Applause for the Tourism Linkages Network

Monday, December 17, 2018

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A concern for Jamaican governments over many years has been to find a way to increase the use of local goods and services in the tourism industry.

In the context of agriculture, the colourful sector minister, Mr Audley Shaw, has repeatedly complained that “it is painful for us to be bragging that we have record tourist arrivals, and yet many of these planes that carry the tourists are also carrying the food to feed them”.

The argument from Mr Shaw, with support from Tourism Minister Mr Edmund Bartlett, is that Jamaican farmers should be meeting the needs of the tourism industry while helping the country to save huge sums in foreign exchange.

All of this brings us to the Tourism Linkages Network which was set up in June 2013 with funding from the Tourism Enhancement Fund. It was meant to target the “development and strengthening of sustainable linkages between the tourism sector and other productive sectors of the economy — such as agriculture, manufacturing and entertainment...”

A Jamaica Information Service story on the weekend tells us that the linkages network has been strengthening connections between hoteliers and farmers leading to increased demand and consumption of locally produced food by tourists.

Crucially, an online pilot project — described as the first of its kind in the country — Tourism Agri-Linkages Exchange (ALEX), set up as a joint initiative of the Ministry of Tourism and the Rural Agricultural Development Authority (RADA), has “assisted 400 local farmers with the marketing of approximately 360,000 kilogrammes of produce valued at over $39 million”.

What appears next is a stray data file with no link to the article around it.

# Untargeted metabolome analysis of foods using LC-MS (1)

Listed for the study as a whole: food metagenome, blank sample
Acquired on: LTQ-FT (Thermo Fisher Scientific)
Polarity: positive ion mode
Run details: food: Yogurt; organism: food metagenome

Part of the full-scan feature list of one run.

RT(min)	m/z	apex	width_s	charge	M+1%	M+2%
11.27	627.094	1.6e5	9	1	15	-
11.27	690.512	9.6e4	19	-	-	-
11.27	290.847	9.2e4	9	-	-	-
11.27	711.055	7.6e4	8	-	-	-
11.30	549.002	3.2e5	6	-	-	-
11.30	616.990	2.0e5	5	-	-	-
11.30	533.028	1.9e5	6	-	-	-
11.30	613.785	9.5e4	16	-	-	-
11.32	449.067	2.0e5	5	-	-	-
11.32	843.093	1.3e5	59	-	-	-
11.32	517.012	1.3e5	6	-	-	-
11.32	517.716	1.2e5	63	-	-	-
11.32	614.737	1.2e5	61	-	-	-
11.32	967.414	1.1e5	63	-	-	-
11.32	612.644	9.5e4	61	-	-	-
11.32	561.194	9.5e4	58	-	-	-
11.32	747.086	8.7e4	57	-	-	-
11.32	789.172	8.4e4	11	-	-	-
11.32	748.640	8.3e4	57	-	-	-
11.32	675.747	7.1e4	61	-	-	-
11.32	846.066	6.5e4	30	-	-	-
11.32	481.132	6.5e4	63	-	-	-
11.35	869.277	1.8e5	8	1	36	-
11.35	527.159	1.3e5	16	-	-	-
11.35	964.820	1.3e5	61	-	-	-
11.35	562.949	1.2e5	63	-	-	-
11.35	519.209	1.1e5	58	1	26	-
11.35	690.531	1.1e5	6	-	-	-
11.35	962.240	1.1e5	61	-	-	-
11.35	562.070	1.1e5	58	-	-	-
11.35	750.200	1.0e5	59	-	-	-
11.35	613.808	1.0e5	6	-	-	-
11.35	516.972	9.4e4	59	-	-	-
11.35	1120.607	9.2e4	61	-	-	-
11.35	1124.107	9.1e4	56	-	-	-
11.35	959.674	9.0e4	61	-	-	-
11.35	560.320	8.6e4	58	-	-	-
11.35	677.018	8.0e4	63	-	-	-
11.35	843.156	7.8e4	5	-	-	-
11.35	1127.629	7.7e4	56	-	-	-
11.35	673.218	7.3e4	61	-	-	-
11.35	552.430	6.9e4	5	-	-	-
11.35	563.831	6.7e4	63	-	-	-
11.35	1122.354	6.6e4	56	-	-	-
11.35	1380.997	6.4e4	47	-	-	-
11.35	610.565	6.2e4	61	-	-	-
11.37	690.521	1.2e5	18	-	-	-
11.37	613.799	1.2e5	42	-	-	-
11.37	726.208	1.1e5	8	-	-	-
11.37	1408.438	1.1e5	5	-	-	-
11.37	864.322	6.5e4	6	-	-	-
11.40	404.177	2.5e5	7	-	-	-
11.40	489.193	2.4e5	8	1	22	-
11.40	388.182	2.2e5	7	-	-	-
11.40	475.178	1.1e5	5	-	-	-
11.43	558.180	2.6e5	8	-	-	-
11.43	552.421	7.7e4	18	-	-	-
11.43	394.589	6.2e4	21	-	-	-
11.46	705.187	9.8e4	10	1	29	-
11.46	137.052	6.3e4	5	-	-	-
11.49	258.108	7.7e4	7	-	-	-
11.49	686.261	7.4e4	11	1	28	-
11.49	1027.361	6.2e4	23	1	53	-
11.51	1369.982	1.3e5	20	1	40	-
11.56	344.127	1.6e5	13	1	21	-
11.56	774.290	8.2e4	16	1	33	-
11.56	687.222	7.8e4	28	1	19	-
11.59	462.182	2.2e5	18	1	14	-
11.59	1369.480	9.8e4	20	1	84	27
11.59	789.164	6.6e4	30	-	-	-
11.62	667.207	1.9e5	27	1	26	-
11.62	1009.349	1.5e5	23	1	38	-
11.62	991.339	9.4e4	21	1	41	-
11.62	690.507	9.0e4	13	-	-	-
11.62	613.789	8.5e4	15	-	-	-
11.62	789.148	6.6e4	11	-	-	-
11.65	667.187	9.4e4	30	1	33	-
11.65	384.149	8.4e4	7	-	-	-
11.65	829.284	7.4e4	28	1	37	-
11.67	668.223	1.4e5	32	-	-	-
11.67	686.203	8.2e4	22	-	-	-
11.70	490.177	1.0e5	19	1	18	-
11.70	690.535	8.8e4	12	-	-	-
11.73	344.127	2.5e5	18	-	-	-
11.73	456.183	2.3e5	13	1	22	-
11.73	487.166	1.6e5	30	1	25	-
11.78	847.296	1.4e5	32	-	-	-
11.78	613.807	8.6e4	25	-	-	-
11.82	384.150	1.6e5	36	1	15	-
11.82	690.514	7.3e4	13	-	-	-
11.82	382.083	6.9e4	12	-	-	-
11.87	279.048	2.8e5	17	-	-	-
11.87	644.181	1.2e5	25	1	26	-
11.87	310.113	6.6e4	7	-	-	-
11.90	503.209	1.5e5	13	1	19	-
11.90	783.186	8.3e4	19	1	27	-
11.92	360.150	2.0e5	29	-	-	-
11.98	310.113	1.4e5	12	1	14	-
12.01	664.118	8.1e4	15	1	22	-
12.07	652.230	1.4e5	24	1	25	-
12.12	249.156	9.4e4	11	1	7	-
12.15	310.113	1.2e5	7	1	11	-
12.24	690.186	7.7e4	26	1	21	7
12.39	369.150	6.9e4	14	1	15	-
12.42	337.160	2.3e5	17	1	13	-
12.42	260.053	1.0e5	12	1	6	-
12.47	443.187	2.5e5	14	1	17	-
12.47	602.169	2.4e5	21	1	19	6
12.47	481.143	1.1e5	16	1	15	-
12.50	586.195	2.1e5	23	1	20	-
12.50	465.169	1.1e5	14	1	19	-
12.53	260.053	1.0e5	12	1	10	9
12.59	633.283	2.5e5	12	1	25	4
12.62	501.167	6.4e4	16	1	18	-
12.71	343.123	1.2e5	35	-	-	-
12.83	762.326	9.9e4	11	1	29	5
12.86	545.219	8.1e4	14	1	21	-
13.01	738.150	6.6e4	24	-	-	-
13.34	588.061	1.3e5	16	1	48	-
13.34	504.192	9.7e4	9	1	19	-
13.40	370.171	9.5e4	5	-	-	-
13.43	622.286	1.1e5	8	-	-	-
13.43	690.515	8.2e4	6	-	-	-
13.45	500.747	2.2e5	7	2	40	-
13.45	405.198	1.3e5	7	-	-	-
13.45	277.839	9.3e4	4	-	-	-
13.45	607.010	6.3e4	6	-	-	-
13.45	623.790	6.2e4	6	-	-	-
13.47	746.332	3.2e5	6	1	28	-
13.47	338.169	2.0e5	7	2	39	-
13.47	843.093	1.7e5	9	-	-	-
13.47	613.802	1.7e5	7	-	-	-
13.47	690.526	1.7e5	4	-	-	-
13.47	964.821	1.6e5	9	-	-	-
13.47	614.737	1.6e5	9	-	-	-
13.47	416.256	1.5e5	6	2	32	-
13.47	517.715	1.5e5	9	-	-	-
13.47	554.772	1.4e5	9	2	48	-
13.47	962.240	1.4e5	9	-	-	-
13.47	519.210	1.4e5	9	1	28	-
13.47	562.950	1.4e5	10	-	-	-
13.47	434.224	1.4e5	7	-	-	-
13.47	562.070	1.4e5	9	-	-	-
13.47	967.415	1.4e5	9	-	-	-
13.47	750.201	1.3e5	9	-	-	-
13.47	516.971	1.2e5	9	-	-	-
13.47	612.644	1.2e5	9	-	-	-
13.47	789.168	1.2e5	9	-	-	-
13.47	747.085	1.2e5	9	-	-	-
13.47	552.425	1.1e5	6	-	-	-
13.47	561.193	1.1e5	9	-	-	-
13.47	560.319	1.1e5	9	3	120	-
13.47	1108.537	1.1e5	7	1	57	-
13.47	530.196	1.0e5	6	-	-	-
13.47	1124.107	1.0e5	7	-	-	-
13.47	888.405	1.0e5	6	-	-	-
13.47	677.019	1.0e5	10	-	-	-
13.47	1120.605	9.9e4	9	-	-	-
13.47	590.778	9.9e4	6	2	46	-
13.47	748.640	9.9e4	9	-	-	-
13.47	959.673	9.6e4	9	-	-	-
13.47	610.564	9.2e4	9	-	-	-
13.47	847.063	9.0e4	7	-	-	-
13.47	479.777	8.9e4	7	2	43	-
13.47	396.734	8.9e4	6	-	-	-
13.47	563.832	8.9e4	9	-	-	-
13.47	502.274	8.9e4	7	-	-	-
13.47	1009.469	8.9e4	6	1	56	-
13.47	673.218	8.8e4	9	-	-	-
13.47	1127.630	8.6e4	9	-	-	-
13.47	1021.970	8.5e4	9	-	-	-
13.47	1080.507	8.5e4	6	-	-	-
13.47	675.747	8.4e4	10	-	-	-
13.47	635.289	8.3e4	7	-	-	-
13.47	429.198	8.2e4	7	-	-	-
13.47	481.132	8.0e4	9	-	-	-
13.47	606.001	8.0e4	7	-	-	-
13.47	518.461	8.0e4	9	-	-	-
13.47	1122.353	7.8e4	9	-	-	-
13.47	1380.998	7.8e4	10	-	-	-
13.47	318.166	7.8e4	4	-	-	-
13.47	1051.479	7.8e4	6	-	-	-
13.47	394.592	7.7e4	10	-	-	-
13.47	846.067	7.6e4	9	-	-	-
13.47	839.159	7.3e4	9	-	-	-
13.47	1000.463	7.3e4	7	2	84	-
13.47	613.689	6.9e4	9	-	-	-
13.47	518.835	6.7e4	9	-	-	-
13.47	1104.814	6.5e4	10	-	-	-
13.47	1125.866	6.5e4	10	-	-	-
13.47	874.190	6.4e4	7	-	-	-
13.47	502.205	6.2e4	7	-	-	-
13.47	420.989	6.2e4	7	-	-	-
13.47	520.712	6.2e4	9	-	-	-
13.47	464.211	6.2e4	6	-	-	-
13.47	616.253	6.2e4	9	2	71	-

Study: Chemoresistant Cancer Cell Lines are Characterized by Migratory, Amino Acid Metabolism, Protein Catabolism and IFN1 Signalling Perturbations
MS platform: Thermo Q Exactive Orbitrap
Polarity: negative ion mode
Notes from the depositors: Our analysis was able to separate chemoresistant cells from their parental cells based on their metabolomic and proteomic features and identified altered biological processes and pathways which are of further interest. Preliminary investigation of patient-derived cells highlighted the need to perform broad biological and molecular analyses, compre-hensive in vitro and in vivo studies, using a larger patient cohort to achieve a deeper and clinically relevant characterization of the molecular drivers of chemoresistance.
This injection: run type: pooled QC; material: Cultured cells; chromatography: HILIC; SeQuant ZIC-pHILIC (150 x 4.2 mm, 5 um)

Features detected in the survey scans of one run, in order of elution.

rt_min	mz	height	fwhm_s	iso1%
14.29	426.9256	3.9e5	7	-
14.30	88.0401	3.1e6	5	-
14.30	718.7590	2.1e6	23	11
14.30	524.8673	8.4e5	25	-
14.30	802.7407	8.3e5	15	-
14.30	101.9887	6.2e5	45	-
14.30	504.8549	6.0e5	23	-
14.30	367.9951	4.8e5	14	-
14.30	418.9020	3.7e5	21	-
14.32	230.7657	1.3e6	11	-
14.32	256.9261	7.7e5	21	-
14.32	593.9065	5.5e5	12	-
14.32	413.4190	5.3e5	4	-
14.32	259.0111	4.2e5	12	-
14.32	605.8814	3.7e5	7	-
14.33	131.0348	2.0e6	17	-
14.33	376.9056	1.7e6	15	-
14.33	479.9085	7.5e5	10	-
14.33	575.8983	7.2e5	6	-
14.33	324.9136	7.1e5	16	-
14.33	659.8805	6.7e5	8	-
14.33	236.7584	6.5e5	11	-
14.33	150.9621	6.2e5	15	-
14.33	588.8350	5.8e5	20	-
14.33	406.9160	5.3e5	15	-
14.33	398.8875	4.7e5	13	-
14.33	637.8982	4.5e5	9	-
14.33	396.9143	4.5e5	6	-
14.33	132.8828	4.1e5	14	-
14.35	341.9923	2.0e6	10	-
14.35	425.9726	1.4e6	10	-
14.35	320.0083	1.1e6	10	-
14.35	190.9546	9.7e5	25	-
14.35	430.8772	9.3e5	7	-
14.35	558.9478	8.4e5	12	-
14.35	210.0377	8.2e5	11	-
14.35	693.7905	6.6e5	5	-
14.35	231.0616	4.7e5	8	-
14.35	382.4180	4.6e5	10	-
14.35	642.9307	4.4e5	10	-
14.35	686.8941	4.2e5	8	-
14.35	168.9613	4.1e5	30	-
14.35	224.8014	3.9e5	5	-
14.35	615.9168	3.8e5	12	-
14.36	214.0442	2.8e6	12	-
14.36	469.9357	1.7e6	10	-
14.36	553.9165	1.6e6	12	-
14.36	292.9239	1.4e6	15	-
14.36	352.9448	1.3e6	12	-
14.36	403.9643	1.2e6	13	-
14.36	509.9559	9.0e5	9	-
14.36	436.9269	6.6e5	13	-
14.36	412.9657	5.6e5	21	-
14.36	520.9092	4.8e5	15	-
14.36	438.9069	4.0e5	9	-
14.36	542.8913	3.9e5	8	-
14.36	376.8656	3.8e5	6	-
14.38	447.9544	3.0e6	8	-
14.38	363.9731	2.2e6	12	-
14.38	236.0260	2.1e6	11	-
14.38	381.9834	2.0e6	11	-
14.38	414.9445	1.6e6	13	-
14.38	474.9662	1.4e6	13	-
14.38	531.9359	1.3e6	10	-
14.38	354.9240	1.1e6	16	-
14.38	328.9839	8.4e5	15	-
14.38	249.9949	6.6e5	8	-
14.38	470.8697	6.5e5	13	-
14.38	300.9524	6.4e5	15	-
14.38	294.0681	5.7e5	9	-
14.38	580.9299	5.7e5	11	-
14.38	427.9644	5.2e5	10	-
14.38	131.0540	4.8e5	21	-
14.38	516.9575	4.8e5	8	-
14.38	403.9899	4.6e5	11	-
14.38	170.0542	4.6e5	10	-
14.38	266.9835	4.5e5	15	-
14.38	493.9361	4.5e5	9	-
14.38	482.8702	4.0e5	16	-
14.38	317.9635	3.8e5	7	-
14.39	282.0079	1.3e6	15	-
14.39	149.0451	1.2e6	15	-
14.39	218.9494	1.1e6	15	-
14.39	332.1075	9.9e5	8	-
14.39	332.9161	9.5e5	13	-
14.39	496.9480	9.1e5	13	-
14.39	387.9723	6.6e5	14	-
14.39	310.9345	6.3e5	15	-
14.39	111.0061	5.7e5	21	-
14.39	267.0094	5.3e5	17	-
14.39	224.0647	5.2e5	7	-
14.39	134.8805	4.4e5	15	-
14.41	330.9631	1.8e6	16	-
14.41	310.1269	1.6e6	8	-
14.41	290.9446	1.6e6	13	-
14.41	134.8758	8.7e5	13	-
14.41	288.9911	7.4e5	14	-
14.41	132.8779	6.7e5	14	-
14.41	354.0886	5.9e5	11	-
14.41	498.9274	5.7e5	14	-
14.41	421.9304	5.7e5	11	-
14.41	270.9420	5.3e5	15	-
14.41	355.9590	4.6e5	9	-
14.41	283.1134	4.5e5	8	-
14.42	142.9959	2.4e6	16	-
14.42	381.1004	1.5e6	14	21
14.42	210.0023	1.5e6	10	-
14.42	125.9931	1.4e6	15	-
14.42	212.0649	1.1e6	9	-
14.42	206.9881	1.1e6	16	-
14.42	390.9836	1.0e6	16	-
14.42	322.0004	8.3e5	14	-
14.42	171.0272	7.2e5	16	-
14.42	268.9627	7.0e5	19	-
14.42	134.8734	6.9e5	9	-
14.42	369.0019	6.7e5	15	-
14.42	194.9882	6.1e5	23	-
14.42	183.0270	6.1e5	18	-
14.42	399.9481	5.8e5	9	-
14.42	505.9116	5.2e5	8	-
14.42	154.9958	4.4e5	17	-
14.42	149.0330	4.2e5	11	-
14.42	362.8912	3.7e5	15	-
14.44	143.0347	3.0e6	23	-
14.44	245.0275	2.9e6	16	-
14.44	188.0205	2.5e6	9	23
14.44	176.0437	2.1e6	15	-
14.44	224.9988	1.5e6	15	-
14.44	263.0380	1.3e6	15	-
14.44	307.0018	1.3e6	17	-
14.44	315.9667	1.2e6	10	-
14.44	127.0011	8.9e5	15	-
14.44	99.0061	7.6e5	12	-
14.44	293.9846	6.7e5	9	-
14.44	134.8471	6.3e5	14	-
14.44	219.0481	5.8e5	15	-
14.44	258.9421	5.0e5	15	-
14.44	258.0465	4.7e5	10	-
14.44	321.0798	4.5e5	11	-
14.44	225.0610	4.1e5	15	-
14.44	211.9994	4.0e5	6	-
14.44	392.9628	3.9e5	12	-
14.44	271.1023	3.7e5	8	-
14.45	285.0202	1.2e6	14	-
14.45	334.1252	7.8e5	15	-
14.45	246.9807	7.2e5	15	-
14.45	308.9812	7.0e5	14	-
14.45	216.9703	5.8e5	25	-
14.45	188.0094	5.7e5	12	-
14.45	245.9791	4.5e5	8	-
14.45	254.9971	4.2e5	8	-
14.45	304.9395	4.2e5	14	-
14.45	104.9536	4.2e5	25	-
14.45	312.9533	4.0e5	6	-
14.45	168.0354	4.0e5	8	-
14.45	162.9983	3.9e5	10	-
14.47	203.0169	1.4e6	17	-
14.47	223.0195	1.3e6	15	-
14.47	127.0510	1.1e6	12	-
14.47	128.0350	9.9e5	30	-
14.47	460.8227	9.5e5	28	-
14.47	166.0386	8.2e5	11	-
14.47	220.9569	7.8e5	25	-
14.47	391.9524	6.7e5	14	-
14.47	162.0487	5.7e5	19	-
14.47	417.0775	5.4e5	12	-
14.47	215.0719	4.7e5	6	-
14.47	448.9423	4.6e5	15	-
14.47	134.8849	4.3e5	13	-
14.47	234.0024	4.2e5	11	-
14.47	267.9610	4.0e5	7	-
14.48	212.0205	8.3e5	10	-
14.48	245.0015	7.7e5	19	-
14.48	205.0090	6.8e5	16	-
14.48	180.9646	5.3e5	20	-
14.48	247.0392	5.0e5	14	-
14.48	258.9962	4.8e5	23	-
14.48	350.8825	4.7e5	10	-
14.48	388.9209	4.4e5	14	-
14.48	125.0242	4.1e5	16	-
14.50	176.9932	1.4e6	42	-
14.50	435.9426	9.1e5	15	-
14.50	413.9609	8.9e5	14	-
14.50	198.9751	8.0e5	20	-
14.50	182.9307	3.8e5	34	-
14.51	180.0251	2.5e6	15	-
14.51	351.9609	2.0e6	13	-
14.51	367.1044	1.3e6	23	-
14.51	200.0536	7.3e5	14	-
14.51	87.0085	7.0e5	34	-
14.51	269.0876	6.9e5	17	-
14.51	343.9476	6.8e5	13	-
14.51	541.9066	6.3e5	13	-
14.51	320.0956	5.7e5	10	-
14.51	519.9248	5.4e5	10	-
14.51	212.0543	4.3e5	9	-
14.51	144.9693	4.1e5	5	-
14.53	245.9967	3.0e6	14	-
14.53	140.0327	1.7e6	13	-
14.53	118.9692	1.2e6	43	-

We are told that the online platform, “which can be found at, allows farmers to plan in order to adequately address crop seasonality and provide information as it relates to geographic location of specific produce”.

Further to this, an Agri-Linkages Exchange Centre, opened recently at RADA's St Andrew Parish Office on Old Hope Road, is meant to ensure that even those farmers who are not online will benefit directly from the linkages.

As explained by director of the Tourism Linkages Network Ms Carolyn McDonald-Riley: “We are aware that a number of our farmers are not yet on an electronic platform, so the agro-marketing brokers at the centre will assist them through the process. So, the farmers are able to call in and indicate how much produce they have and the brokers are able to put it on the site, giving the hospitality sector access to the information.”

We find equally exciting, word from Ms McDonald-Riley that the linkages network is providing technical and resource support for farmers who supply hotels with strawberries. The berry is not familiar to most Jamaicans but is a prized delicacy for North Americans and Europeans.

In recent years, some farmers in the cooler upland areas of eastern and central Jamaica have found that strawberry production for the visitor industry can be very profitable.

Ms McDonald-Riley says an objective of the linkages network is to help strawberry farmers increase supply to the tourism industry from eight per cent to 20 per cent.

In this space and elsewhere there is often reason to criticise Jamaica's leaders for alleged mismanagement and misdeeds. We daresay that in relation to the Tourism Linkages Network, they deserve applause.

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